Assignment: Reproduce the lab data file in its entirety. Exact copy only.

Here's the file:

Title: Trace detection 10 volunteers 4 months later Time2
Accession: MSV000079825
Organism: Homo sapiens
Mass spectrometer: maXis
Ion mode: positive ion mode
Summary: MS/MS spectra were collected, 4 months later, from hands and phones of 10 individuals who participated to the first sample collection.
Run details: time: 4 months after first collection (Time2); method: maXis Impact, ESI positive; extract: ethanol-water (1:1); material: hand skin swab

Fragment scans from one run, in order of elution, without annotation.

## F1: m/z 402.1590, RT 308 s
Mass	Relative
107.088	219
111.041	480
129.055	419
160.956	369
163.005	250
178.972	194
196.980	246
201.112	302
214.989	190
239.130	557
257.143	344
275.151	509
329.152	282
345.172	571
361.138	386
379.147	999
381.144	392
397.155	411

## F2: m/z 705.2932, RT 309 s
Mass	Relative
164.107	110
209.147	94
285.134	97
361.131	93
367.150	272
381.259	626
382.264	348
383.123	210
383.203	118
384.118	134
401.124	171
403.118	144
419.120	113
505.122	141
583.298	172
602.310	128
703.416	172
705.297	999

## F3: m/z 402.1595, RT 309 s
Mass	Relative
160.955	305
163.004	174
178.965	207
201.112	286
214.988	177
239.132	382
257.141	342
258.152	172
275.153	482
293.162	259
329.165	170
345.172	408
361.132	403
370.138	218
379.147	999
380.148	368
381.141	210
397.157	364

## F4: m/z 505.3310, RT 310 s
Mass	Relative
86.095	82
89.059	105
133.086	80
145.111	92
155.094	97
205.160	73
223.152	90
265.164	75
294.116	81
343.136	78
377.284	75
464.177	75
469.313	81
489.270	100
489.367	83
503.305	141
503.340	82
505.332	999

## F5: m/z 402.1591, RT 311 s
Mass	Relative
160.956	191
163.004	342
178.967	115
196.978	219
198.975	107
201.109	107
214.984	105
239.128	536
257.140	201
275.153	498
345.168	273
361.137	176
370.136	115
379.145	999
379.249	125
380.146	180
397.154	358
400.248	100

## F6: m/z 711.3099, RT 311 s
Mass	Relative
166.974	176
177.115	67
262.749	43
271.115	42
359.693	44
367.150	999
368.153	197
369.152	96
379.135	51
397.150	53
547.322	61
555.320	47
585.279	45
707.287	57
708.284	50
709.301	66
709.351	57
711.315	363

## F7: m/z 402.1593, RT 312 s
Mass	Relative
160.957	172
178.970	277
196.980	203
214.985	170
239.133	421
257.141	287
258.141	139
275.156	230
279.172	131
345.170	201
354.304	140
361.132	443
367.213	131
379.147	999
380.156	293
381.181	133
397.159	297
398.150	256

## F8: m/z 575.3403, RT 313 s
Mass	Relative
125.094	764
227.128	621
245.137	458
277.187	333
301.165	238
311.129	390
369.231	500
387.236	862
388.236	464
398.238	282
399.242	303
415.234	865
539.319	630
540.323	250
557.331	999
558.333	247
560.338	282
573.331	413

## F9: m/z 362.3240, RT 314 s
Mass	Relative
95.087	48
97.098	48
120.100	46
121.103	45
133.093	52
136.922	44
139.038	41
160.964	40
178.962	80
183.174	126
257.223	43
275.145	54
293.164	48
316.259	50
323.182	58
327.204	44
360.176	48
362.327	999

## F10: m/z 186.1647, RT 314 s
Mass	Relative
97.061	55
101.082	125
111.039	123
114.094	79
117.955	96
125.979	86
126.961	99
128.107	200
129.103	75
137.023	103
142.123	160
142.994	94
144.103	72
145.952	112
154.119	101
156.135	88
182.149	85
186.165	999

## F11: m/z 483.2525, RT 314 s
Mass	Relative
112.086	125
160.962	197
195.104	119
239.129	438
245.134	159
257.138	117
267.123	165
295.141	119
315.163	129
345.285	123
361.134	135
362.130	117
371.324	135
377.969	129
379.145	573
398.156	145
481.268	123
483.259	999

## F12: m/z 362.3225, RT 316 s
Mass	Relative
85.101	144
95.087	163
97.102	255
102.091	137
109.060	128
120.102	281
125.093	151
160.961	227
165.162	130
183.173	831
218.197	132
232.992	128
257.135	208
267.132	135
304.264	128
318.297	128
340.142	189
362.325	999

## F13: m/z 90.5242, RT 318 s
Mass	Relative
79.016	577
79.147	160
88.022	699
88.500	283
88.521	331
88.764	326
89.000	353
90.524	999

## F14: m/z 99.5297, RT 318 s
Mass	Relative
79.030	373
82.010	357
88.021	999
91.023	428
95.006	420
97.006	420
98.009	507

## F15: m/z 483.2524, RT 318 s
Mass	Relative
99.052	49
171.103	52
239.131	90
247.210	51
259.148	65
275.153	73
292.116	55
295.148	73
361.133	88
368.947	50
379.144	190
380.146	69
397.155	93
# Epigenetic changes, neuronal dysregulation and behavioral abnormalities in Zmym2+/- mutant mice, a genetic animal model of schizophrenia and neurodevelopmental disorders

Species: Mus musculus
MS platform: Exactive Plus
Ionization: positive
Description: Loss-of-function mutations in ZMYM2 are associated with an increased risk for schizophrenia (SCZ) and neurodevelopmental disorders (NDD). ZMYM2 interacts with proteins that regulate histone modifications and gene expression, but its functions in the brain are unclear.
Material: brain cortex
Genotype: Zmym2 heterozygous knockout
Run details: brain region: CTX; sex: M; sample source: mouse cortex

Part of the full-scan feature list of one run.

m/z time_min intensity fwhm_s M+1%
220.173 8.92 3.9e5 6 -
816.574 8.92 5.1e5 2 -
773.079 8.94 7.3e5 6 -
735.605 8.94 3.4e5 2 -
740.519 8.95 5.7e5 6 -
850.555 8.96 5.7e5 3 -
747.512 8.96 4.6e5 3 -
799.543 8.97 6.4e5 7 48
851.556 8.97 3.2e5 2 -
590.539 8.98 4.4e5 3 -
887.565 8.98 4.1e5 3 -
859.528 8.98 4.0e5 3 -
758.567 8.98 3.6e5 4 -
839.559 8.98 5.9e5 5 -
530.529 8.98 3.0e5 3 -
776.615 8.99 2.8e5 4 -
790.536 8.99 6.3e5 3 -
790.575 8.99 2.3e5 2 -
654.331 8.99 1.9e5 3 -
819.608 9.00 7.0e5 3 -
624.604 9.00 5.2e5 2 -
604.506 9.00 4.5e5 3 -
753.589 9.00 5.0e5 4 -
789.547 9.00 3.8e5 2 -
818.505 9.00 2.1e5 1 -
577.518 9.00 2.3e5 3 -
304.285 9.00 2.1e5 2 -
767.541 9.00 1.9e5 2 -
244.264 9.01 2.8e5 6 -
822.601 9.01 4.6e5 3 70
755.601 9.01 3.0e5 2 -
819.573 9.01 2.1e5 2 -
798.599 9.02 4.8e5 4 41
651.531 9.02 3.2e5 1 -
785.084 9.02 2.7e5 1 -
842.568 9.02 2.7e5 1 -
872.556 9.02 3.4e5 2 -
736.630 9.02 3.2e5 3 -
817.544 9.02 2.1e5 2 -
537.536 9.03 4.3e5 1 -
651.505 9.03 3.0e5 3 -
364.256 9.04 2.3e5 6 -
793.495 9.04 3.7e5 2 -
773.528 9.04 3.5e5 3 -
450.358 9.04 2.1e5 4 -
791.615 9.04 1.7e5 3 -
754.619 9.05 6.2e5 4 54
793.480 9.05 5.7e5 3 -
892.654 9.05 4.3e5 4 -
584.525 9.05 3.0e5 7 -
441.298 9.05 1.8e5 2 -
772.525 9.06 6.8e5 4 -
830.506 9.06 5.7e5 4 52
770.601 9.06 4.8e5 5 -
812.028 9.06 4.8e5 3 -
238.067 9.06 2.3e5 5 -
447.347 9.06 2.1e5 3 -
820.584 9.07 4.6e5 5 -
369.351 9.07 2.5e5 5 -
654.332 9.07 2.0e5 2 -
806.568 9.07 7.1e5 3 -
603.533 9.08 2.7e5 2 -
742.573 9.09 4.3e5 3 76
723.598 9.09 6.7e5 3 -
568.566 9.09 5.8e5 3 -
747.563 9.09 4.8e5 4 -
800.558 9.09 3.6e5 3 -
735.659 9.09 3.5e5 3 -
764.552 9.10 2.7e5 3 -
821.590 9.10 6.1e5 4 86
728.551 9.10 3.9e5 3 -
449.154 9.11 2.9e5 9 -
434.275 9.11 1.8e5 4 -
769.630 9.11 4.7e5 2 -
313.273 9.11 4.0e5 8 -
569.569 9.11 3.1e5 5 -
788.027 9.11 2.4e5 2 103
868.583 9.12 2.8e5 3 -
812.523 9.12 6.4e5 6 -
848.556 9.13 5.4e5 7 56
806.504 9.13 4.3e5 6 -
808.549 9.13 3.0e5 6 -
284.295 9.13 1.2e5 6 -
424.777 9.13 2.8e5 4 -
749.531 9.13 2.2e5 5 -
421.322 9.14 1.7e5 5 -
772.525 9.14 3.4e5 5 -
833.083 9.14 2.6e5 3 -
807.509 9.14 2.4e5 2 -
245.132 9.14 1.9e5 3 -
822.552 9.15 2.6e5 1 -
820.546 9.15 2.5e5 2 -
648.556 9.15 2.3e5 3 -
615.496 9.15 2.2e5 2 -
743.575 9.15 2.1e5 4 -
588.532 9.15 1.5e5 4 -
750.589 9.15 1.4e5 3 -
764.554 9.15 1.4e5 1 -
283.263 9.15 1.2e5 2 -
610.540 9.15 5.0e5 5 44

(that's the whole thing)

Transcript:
Title: Trace detection 10 volunteers 4 months later Time2
Accession: MSV000079825
Organism: Homo sapiens
Mass spectrometer: maXis
Ion mode: positive ion mode
Summary: MS/MS spectra were collected, 4 months later, from hands and phones of 10 individuals who participated to the first sample collection.
Run details: time: 4 months after first collection (Time2); method: maXis Impact, ESI positive; extract: ethanol-water (1:1); material: hand skin swab

Fragment scans from one run, in order of elution, without annotation.

## F1: m/z 402.1590, RT 308 s
Mass	Relative
107.088	219
111.041	480
129.055	419
160.956	369
163.005	250
178.972	194
196.980	246
201.112	302
214.989	190
239.130	557
257.143	344
275.151	509
329.152	282
345.172	571
361.138	386
379.147	999
381.144	392
397.155	411

## F2: m/z 705.2932, RT 309 s
Mass	Relative
164.107	110
209.147	94
285.134	97
361.131	93
367.150	272
381.259	626
382.264	348
383.123	210
383.203	118
384.118	134
401.124	171
403.118	144
419.120	113
505.122	141
583.298	172
602.310	128
703.416	172
705.297	999

## F3: m/z 402.1595, RT 309 s
Mass	Relative
160.955	305
163.004	174
178.965	207
201.112	286
214.988	177
239.132	382
257.141	342
258.152	172
275.153	482
293.162	259
329.165	170
345.172	408
361.132	403
370.138	218
379.147	999
380.148	368
381.141	210
397.157	364

## F4: m/z 505.3310, RT 310 s
Mass	Relative
86.095	82
89.059	105
133.086	80
145.111	92
155.094	97
205.160	73
223.152	90
265.164	75
294.116	81
343.136	78
377.284	75
464.177	75
469.313	81
489.270	100
489.367	83
503.305	141
503.340	82
505.332	999

## F5: m/z 402.1591, RT 311 s
Mass	Relative
160.956	191
163.004	342
178.967	115
196.978	219
198.975	107
201.109	107
214.984	105
239.128	536
257.140	201
275.153	498
345.168	273
361.137	176
370.136	115
379.145	999
379.249	125
380.146	180
397.154	358
400.248	100

## F6: m/z 711.3099, RT 311 s
Mass	Relative
166.974	176
177.115	67
262.749	43
271.115	42
359.693	44
367.150	999
368.153	197
369.152	96
379.135	51
397.150	53
547.322	61
555.320	47
585.279	45
707.287	57
708.284	50
709.301	66
709.351	57
711.315	363

## F7: m/z 402.1593, RT 312 s
Mass	Relative
160.957	172
178.970	277
196.980	203
214.985	170
239.133	421
257.141	287
258.141	139
275.156	230
279.172	131
345.170	201
354.304	140
361.132	443
367.213	131
379.147	999
380.156	293
381.181	133
397.159	297
398.150	256

## F8: m/z 575.3403, RT 313 s
Mass	Relative
125.094	764
227.128	621
245.137	458
277.187	333
301.165	238
311.129	390
369.231	500
387.236	862
388.236	464
398.238	282
399.242	303
415.234	865
539.319	630
540.323	250
557.331	999
558.333	247
560.338	282
573.331	413

## F9: m/z 362.3240, RT 314 s
Mass	Relative
95.087	48
97.098	48
120.100	46
121.103	45
133.093	52
136.922	44
139.038	41
160.964	40
178.962	80
183.174	126
257.223	43
275.145	54
293.164	48
316.259	50
323.182	58
327.204	44
360.176	48
362.327	999

## F10: m/z 186.1647, RT 314 s
Mass	Relative
97.061	55
101.082	125
111.039	123
114.094	79
117.955	96
125.979	86
126.961	99
128.107	200
129.103	75
137.023	103
142.123	160
142.994	94
144.103	72
145.952	112
154.119	101
156.135	88
182.149	85
186.165	999

## F11: m/z 483.2525, RT 314 s
Mass	Relative
112.086	125
160.962	197
195.104	119
239.129	438
245.134	159
257.138	117
267.123	165
295.141	119
315.163	129
345.285	123
361.134	135
362.130	117
371.324	135
377.969	129
379.145	573
398.156	145
481.268	123
483.259	999

## F12: m/z 362.3225, RT 316 s
Mass	Relative
85.101	144
95.087	163
97.102	255
102.091	137
109.060	128
120.102	281
125.093	151
160.961	227
165.162	130
183.173	831
218.197	132
232.992	128
257.135	208
267.132	135
304.264	128
318.297	128
340.142	189
362.325	999

## F13: m/z 90.5242, RT 318 s
Mass	Relative
79.016	577
79.147	160
88.022	699
88.500	283
88.521	331
88.764	326
89.000	353
90.524	999

## F14: m/z 99.5297, RT 318 s
Mass	Relative
79.030	373
82.010	357
88.021	999
91.023	428
95.006	420
97.006	420
98.009	507

## F15: m/z 483.2524, RT 318 s
Mass	Relative
99.052	49
171.103	52
239.131	90
247.210	51
259.148	65
275.153	73
292.116	55
295.148	73
361.133	88
368.947	50
379.144	190
380.146	69
397.155	93
# Epigenetic changes, neuronal dysregulation and behavioral abnormalities in Zmym2+/- mutant mice, a genetic animal model of schizophrenia and neurodevelopmental disorders

Species: Mus musculus
MS platform: Exactive Plus
Ionization: positive
Description: Loss-of-function mutations in ZMYM2 are associated with an increased risk for schizophrenia (SCZ) and neurodevelopmental disorders (NDD). ZMYM2 interacts with proteins that regulate histone modifications and gene expression, but its functions in the brain are unclear.
Material: brain cortex
Genotype: Zmym2 heterozygous knockout
Run details: brain region: CTX; sex: M; sample source: mouse cortex

Part of the full-scan feature list of one run.

m/z time_min intensity fwhm_s M+1%
220.173 8.92 3.9e5 6 -
816.574 8.92 5.1e5 2 -
773.079 8.94 7.3e5 6 -
735.605 8.94 3.4e5 2 -
740.519 8.95 5.7e5 6 -
850.555 8.96 5.7e5 3 -
747.512 8.96 4.6e5 3 -
799.543 8.97 6.4e5 7 48
851.556 8.97 3.2e5 2 -
590.539 8.98 4.4e5 3 -
887.565 8.98 4.1e5 3 -
859.528 8.98 4.0e5 3 -
758.567 8.98 3.6e5 4 -
839.559 8.98 5.9e5 5 -
530.529 8.98 3.0e5 3 -
776.615 8.99 2.8e5 4 -
790.536 8.99 6.3e5 3 -
790.575 8.99 2.3e5 2 -
654.331 8.99 1.9e5 3 -
819.608 9.00 7.0e5 3 -
624.604 9.00 5.2e5 2 -
604.506 9.00 4.5e5 3 -
753.589 9.00 5.0e5 4 -
789.547 9.00 3.8e5 2 -
818.505 9.00 2.1e5 1 -
577.518 9.00 2.3e5 3 -
304.285 9.00 2.1e5 2 -
767.541 9.00 1.9e5 2 -
244.264 9.01 2.8e5 6 -
822.601 9.01 4.6e5 3 70
755.601 9.01 3.0e5 2 -
819.573 9.01 2.1e5 2 -
798.599 9.02 4.8e5 4 41
651.531 9.02 3.2e5 1 -
785.084 9.02 2.7e5 1 -
842.568 9.02 2.7e5 1 -
872.556 9.02 3.4e5 2 -
736.630 9.02 3.2e5 3 -
817.544 9.02 2.1e5 2 -
537.536 9.03 4.3e5 1 -
651.505 9.03 3.0e5 3 -
364.256 9.04 2.3e5 6 -
793.495 9.04 3.7e5 2 -
773.528 9.04 3.5e5 3 -
450.358 9.04 2.1e5 4 -
791.615 9.04 1.7e5 3 -
754.619 9.05 6.2e5 4 54
793.480 9.05 5.7e5 3 -
892.654 9.05 4.3e5 4 -
584.525 9.05 3.0e5 7 -
441.298 9.05 1.8e5 2 -
772.525 9.06 6.8e5 4 -
830.506 9.06 5.7e5 4 52
770.601 9.06 4.8e5 5 -
812.028 9.06 4.8e5 3 -
238.067 9.06 2.3e5 5 -
447.347 9.06 2.1e5 3 -
820.584 9.07 4.6e5 5 -
369.351 9.07 2.5e5 5 -
654.332 9.07 2.0e5 2 -
806.568 9.07 7.1e5 3 -
603.533 9.08 2.7e5 2 -
742.573 9.09 4.3e5 3 76
723.598 9.09 6.7e5 3 -
568.566 9.09 5.8e5 3 -
747.563 9.09 4.8e5 4 -
800.558 9.09 3.6e5 3 -
735.659 9.09 3.5e5 3 -
764.552 9.10 2.7e5 3 -
821.590 9.10 6.1e5 4 86
728.551 9.10 3.9e5 3 -
449.154 9.11 2.9e5 9 -
434.275 9.11 1.8e5 4 -
769.630 9.11 4.7e5 2 -
313.273 9.11 4.0e5 8 -
569.569 9.11 3.1e5 5 -
788.027 9.11 2.4e5 2 103
868.583 9.12 2.8e5 3 -
812.523 9.12 6.4e5 6 -
848.556 9.13 5.4e5 7 56
806.504 9.13 4.3e5 6 -
808.549 9.13 3.0e5 6 -
284.295 9.13 1.2e5 6 -
424.777 9.13 2.8e5 4 -
749.531 9.13 2.2e5 5 -
421.322 9.14 1.7e5 5 -
772.525 9.14 3.4e5 5 -
833.083 9.14 2.6e5 3 -
807.509 9.14 2.4e5 2 -
245.132 9.14 1.9e5 3 -
822.552 9.15 2.6e5 1 -
820.546 9.15 2.5e5 2 -
648.556 9.15 2.3e5 3 -
615.496 9.15 2.2e5 2 -
743.575 9.15 2.1e5 4 -
588.532 9.15 1.5e5 4 -
750.589 9.15 1.4e5 3 -
764.554 9.15 1.4e5 1 -
283.263 9.15 1.2e5 2 -
610.540 9.15 5.0e5 5 44